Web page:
This article argues that notions of ‘illegality’ have become a dominant aspect in social work practice for those who are subject to immigration control and have no recourse to public funds (NRPF). Drawing together conceptual tools from the theoretical work of Giorgio Agamben and Achille Mbembe, necropolitical exception in social work will be explored to analyse how this has impacted upon racialised bodies within the UK immigration system. The findings presented in this paper are based upon PhD research conducted between July 2017 and October 2018 in Glasgow, Scotland and includes ethnographic qualitative data from case studies with the Asylum Seeker Housing Project (ASH). It focuses on interviews that explore the lived experiences of those categorised as ‘illegalised’ migrants to examine the implications of necropolitical exception for those with NRPF, third sector caseworkers and statutory social workers. In framing those with NRPF as ‘illegal’, this paper demonstrates that social workers have become drawn into agents of necropolitical exception that demands critical scrutiny.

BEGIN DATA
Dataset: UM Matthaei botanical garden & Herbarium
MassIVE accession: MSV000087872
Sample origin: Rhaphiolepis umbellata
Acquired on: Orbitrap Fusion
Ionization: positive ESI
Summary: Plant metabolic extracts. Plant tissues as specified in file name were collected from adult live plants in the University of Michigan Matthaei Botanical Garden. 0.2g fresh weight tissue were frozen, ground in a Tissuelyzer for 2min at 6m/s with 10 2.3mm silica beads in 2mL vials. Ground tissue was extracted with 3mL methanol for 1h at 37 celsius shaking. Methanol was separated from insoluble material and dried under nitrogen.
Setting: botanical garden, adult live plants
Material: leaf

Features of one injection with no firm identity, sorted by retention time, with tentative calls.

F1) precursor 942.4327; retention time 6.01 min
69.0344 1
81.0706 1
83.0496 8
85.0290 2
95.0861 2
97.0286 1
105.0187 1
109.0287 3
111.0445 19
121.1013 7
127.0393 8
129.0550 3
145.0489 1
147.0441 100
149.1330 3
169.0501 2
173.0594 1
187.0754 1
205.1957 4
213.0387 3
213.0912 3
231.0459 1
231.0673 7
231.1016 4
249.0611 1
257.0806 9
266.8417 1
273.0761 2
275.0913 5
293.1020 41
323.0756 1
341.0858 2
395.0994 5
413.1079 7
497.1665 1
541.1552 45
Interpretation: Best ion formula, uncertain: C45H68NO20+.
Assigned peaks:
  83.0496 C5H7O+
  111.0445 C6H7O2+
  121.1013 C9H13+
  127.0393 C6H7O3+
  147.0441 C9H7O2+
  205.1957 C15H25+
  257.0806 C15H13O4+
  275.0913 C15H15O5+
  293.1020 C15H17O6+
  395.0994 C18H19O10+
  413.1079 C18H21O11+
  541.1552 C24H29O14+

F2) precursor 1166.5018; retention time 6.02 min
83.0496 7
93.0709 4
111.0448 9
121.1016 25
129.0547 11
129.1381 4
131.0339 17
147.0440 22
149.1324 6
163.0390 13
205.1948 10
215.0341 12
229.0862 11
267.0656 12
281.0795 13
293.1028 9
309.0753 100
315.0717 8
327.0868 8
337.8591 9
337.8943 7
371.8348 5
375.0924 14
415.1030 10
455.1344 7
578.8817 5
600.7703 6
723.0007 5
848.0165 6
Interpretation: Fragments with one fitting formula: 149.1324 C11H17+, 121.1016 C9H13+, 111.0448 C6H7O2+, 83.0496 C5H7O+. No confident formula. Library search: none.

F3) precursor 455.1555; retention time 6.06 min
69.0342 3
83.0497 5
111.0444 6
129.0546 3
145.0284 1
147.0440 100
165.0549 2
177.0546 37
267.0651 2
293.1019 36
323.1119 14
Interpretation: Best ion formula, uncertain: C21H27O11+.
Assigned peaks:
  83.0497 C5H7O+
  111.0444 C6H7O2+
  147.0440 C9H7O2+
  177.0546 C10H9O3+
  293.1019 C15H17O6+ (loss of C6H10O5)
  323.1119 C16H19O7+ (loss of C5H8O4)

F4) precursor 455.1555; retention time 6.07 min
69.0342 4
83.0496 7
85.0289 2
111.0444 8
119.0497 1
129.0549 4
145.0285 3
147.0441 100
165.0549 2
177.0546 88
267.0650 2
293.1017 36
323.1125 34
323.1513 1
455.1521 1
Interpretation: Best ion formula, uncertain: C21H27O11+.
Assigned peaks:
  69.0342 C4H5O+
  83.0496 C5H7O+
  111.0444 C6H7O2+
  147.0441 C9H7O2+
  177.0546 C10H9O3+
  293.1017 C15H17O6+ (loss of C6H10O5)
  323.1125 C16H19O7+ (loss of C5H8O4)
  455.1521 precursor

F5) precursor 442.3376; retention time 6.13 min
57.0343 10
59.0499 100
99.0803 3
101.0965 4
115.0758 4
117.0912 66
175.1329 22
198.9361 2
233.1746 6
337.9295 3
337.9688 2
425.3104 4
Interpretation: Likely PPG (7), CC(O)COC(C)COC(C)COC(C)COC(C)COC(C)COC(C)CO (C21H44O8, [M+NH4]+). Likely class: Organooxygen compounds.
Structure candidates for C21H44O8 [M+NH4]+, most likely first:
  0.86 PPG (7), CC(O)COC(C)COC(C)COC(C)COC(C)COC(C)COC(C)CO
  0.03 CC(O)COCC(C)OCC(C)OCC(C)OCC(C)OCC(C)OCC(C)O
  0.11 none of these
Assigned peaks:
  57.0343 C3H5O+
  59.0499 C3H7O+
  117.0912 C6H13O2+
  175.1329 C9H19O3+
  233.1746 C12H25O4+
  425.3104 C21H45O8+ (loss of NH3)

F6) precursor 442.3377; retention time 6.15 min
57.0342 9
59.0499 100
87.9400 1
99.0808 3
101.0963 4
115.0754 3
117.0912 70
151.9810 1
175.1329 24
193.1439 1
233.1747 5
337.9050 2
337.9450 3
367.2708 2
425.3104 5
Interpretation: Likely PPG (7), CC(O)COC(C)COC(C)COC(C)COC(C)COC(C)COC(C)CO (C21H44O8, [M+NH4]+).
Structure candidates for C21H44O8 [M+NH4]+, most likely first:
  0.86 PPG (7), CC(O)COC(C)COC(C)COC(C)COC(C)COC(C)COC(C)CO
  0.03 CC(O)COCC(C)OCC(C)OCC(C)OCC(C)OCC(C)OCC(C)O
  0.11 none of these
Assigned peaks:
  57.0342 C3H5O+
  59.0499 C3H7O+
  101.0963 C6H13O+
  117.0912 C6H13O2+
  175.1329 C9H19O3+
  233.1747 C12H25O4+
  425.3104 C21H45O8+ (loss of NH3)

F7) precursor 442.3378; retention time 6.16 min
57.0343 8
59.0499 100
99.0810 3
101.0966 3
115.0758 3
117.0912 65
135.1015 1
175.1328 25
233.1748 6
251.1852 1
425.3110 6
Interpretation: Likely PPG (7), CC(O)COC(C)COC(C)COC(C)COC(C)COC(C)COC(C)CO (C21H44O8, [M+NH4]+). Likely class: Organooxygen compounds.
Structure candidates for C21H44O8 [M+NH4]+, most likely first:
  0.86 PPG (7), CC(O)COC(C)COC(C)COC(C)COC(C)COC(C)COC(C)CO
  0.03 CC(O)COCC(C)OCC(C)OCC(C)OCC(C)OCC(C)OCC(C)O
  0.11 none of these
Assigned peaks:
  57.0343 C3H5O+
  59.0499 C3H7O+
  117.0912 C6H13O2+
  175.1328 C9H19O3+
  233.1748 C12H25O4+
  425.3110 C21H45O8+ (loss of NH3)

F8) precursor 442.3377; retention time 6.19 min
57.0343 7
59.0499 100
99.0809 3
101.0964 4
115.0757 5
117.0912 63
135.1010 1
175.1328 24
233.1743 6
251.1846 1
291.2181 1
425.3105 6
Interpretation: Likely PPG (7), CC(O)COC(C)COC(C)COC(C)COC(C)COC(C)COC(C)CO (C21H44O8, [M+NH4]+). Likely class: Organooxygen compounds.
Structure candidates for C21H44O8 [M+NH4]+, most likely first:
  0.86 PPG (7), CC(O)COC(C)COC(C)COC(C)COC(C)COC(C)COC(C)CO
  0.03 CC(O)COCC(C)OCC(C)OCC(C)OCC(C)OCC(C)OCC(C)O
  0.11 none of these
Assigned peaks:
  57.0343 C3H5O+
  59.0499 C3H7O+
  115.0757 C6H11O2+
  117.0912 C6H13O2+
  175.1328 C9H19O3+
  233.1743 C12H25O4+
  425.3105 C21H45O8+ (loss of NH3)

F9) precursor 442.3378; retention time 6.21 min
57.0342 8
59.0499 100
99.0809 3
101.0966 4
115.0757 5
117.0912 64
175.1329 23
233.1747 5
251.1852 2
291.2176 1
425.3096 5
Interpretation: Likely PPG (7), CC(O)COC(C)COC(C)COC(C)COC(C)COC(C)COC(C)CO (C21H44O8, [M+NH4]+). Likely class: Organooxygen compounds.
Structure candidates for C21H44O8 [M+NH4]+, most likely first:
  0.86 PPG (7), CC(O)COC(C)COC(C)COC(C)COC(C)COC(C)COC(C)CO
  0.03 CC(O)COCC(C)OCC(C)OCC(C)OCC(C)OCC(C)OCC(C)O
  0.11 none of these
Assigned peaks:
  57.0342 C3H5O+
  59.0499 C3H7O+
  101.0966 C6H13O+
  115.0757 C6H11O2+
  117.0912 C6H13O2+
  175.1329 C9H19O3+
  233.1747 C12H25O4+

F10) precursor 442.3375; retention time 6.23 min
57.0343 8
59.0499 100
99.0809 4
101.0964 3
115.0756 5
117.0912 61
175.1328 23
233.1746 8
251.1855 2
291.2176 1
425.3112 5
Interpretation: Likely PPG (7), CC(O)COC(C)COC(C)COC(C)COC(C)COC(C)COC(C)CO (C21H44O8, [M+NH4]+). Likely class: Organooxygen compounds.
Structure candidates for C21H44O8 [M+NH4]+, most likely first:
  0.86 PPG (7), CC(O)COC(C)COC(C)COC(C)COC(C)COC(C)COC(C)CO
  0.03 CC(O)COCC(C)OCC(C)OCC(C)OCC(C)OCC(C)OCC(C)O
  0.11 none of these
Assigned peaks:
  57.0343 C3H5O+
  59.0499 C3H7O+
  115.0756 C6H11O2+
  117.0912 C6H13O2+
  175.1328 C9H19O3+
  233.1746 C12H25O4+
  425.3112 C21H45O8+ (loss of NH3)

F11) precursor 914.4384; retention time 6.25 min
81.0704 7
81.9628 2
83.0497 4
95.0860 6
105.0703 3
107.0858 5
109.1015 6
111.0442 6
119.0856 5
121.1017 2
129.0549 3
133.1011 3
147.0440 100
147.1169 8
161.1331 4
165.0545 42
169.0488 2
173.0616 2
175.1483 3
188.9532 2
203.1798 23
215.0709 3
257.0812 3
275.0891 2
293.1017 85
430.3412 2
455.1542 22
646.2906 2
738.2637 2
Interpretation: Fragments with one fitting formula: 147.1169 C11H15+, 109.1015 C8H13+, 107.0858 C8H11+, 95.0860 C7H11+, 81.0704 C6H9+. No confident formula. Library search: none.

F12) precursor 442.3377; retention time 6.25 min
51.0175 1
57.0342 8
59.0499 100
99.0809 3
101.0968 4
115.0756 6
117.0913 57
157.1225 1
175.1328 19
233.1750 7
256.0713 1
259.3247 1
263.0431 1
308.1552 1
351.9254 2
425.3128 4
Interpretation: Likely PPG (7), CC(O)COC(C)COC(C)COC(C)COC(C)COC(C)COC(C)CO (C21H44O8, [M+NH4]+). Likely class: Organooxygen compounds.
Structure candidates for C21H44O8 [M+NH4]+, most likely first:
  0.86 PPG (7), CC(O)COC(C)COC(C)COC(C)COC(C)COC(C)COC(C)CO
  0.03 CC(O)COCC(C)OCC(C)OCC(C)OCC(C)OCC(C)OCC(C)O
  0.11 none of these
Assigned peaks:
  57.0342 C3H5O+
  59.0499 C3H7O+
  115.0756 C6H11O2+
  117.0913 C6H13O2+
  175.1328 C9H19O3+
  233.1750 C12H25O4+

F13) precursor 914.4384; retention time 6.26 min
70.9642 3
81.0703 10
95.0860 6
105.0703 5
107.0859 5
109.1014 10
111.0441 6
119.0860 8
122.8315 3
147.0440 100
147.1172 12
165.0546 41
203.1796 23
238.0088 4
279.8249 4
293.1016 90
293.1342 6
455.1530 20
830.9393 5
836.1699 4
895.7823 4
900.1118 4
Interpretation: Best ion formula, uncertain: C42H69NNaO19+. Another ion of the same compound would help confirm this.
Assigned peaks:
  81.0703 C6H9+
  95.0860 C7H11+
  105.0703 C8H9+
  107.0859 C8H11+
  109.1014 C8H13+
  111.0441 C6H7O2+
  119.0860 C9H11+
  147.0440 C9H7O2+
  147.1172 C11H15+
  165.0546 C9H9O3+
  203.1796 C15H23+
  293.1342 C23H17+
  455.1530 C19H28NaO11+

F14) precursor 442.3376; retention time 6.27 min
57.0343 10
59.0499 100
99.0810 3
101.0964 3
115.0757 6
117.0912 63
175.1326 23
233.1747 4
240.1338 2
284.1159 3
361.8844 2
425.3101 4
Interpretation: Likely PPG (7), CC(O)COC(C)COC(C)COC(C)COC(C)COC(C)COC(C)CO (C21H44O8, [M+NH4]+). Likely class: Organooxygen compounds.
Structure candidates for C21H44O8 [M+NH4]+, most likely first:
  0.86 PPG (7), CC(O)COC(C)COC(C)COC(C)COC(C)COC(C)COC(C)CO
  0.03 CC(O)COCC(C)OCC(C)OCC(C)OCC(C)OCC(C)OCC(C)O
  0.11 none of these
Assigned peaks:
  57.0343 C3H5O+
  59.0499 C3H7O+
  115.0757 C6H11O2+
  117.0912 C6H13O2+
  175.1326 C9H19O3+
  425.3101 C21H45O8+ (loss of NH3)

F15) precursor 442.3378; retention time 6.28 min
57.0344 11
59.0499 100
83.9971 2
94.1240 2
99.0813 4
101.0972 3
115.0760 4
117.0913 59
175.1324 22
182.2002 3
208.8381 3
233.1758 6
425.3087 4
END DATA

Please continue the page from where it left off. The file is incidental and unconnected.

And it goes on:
|Number of pages||28|
|Journal||British Journal of Social Work|
|Publication status||Accepted/In press - 10 Aug 2020|
- immigration, migration, necropolitics, no recourse to public funds, social work